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  • Why does everyone harp on with this idea about the need to inspire and excite young people to encourage them to want an engineering career? Do the banks tell them how exciting and inspirational a banking career will be? No, they don't. They tell them what salary they can expect, and the clever young things run all the way to the banks clutching their CV's. But we engineers can't do that, because the clever young things would snigger into their handkerchiefs at our lousy salaries and go laughing all the way to the bank! I certainly would not try to inspire anyone to come and "enjoy" the lifestyle that I lead. My daughter is interested in electronics and in how and why things work, but I hope that she never expresses an interest in becoming an engineer. She would certainly have an interesting job, but with insufficient money to enjoy it.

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  • I think that there are many reasons why young people don’t want to enter the engineering profession, and while this post is discussing the merits of a Nobel style short cut to encourage them, I suggest that it would be more fruitful to explore one other reason that is not often considered. To many young (and not so young) people engineering is a profession where it is seen that they will end up as (or at least designing) the proverbial ‘Cog in the Machine’. We need to face the fact that for many people who are engineers this IS what engineering is about, especially when we have complex ‘systems’ based products, from spacecraft, to aircraft, cars, software and even training shoes. Most people who enter the profession will end up in these positions, and it is essential that they do, they are themselves essential and we know that is and must be the case. Architecture is similar (most architects end up being ‘CAD monkeys’ or doing uninspiring detailing work). Architecture does have the advantage of a few more high profile people such as Lords Rogers & Foster – but for engineering to try to emulate that profession by finding a few more Dysons, Brunels or Stephensons (or perhaps raising the profile of the chief engineer of Jaguar Land Rover) and having the equivalent of the Stirling prize isn’t the solution either.

    We have to look outside Engineering and realize that we live in a society which since the 1960s (and I’m not knocking the 60s as such) has come to celebrate the individual over the teams of ‘Cogs’ who actually did design, manufacture and deliver the inspiring engineering projects such as the Apollo project and Concorde, the development of nuclear power, as well as the less glamorous train and car industries.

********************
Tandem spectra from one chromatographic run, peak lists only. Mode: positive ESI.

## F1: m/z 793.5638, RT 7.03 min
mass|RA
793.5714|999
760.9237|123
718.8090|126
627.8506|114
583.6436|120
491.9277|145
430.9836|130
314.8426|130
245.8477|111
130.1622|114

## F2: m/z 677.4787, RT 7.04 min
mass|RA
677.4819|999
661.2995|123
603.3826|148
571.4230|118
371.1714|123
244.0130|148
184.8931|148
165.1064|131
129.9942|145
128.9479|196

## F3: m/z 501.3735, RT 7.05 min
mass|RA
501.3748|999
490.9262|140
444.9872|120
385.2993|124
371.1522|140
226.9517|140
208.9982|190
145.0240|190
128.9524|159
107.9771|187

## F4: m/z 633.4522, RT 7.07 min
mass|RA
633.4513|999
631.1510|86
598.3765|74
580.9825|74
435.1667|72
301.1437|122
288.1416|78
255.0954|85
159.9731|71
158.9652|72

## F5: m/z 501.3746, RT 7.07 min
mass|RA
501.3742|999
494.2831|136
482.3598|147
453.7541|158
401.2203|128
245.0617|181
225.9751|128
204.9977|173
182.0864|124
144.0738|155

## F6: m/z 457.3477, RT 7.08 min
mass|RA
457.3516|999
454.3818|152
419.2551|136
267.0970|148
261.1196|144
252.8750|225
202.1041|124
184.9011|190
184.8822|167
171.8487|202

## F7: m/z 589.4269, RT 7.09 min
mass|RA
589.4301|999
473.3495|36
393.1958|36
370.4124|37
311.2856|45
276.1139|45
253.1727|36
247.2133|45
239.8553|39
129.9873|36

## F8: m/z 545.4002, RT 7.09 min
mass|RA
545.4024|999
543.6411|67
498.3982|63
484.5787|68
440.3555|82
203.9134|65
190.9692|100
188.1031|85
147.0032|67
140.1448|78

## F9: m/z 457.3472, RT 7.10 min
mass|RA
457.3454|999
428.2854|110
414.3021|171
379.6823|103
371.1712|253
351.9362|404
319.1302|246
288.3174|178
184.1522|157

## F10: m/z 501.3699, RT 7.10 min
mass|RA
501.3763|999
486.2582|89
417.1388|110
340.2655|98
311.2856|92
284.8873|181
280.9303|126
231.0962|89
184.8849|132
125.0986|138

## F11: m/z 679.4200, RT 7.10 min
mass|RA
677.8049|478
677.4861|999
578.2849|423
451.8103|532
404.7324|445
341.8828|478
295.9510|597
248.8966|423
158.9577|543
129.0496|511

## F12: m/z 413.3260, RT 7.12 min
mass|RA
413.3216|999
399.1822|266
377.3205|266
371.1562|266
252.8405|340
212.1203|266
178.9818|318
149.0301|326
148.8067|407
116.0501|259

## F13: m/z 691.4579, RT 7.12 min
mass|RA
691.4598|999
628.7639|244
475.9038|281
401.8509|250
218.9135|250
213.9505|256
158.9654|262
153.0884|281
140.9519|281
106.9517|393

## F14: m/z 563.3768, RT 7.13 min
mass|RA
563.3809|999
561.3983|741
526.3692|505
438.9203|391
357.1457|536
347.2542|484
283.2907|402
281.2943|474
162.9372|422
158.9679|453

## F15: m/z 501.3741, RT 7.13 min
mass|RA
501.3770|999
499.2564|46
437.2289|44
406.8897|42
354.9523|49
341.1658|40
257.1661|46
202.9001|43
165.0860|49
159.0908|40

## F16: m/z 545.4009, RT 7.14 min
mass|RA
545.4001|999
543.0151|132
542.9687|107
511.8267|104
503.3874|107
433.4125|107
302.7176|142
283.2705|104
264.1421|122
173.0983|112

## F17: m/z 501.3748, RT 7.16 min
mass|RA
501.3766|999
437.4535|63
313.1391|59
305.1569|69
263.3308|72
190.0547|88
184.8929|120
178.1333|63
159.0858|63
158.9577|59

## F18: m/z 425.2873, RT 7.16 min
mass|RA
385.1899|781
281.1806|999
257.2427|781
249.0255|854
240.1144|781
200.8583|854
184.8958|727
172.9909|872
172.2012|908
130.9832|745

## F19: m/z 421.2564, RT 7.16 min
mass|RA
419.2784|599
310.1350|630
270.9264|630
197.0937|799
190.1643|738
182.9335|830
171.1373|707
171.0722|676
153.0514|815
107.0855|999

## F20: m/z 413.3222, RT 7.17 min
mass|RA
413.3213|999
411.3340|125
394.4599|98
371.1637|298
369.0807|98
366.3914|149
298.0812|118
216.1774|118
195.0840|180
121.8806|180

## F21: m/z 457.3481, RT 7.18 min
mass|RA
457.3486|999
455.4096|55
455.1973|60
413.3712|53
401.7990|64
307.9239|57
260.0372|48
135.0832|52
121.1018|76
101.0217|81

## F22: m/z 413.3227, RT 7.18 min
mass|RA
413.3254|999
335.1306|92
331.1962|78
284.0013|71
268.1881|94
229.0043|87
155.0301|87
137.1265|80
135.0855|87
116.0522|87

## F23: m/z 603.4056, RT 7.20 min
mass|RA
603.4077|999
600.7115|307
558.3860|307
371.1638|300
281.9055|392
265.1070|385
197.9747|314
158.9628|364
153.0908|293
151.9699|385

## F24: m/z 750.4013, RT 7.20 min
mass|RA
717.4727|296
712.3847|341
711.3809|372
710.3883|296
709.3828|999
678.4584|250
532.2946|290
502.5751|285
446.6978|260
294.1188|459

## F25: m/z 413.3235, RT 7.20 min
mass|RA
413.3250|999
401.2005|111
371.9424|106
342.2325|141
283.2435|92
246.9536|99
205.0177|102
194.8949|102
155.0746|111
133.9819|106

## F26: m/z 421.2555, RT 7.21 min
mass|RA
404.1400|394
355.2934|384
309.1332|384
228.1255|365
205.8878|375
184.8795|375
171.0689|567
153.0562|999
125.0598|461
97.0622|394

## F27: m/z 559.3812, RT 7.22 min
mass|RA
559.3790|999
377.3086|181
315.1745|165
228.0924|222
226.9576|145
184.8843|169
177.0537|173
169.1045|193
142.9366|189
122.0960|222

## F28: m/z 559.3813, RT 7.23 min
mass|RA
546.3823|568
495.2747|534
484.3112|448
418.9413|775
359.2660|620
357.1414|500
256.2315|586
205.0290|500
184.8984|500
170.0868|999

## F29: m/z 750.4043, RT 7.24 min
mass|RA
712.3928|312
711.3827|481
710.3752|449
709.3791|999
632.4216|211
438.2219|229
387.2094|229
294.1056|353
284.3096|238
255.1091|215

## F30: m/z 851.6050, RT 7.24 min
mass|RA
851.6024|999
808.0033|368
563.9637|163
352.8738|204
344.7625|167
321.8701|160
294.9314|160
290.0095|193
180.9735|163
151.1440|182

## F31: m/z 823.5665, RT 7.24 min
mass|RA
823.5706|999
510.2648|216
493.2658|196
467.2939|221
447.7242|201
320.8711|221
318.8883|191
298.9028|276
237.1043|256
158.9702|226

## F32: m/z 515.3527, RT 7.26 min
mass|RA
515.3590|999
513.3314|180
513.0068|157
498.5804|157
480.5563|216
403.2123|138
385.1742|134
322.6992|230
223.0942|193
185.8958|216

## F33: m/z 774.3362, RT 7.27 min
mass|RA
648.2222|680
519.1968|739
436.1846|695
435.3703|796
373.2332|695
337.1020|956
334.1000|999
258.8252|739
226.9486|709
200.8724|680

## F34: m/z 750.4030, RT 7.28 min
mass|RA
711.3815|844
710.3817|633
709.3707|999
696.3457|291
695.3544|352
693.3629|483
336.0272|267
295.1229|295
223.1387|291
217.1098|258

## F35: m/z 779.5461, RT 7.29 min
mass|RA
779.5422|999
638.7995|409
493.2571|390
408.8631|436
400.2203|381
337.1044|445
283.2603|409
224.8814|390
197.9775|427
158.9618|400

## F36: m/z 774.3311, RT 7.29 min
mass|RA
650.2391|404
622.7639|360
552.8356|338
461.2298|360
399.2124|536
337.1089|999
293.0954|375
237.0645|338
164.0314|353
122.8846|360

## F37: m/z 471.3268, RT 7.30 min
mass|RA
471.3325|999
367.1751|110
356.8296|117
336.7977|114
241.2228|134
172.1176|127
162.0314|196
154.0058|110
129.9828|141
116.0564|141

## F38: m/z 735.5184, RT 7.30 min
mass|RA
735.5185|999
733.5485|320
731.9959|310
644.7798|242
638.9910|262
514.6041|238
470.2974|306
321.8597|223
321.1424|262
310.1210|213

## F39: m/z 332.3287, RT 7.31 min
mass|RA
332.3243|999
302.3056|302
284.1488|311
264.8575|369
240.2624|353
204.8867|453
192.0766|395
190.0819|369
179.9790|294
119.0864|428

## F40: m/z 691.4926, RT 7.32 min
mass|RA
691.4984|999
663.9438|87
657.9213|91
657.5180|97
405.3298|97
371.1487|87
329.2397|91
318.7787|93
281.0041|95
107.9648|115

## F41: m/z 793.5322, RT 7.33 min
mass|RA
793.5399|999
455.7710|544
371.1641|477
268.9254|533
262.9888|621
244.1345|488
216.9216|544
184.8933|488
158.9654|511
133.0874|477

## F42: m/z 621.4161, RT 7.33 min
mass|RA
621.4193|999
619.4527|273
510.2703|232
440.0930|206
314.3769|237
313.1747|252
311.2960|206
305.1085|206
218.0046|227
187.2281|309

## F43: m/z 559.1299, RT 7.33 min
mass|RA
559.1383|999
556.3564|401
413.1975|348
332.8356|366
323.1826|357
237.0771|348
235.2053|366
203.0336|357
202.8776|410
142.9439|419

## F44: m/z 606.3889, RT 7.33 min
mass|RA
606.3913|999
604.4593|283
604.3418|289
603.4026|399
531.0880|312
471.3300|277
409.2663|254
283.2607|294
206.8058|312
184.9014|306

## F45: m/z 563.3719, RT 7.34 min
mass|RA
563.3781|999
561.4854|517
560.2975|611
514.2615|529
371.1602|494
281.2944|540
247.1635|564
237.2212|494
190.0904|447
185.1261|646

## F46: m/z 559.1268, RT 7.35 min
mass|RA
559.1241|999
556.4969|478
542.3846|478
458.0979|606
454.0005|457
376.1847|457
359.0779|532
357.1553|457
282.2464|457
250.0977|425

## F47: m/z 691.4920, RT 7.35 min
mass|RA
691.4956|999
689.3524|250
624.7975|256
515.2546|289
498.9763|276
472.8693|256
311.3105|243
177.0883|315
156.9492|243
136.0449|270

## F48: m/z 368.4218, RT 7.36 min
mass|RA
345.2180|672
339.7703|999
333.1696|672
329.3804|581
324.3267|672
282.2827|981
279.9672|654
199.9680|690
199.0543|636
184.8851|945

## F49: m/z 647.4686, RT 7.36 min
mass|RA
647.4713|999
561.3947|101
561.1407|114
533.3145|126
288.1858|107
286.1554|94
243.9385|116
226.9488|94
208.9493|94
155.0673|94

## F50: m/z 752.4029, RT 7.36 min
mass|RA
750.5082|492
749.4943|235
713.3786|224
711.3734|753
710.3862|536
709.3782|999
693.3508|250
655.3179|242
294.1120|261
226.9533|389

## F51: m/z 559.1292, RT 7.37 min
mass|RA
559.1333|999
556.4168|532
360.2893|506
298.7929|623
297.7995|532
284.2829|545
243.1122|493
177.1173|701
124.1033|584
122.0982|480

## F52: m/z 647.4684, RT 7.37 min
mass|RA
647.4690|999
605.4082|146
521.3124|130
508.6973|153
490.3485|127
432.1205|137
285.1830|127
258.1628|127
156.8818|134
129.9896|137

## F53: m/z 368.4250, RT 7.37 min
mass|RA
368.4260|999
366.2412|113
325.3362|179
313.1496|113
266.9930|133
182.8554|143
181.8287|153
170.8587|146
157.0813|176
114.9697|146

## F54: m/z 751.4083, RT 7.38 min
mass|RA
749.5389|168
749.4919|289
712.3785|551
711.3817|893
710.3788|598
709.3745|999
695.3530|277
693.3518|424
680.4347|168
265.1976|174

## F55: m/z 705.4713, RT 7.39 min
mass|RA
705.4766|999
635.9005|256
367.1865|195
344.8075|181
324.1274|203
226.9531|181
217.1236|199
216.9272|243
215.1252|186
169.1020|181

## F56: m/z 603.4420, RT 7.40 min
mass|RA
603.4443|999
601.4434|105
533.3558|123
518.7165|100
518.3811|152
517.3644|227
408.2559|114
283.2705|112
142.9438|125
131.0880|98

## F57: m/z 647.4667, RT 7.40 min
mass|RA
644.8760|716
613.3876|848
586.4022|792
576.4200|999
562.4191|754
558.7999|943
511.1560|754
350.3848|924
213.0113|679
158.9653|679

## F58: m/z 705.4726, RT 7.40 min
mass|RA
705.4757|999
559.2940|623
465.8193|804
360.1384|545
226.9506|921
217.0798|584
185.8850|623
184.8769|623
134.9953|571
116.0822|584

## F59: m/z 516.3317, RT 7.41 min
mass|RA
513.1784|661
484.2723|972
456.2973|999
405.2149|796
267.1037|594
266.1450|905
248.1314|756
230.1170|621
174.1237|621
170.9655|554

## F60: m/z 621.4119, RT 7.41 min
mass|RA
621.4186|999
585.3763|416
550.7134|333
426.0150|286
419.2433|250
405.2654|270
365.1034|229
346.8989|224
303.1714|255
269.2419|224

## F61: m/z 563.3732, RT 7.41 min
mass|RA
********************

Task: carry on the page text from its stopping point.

Whilst it is easy to perhaps sneer at young people for following and watching programs such as the X-factor (rather than the X-Prize), to have a slight chance of elevating themselves out of the ‘social mass’, we should recognize that across at least western society as a whole, and UK society in particular, we as professionals attempt to flatter ourselves – that we as an individual or small group - via our professions- can raise and distinguish ourselves from our mass of fellow citizens, whether it be creatively – via say the creative media and fashion industries – or morally by working on say sustainable engineering projects (and even for some – but not all- simply a high salary) . In a more atomized society the importance of identity becomes inflated.

    If there is a way to reverse this – and there may be many, one partial solution would be to demand real investment for grand projects for say manned spaceflight, high speed trains etc. where identification with being an engineer, because large teams of engineers ‘get things done’ may rightly be elevated. But the real point here is to start to recognise that we as engineers need to have a more sophisticated and deeper understanding of wider and underlying social trends before we support the next short cut initiative and try to attract young people by making the profession appear more flattering than it is.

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  • I suspect that one of the most important thing about this idea is to select a name that will generate respect for engineering among the general public. Brian Cox seems well able to do that for physics, and we need a similar figurehead. While Trevor Bayliss and James Dyson are well respected in the profession, I am not sure that clockwork radios and vacuum cleaners are going to generate enthusiasm among the young, so their names would not be ideal. Perhaps a name linked to creativity rather than a person would be better.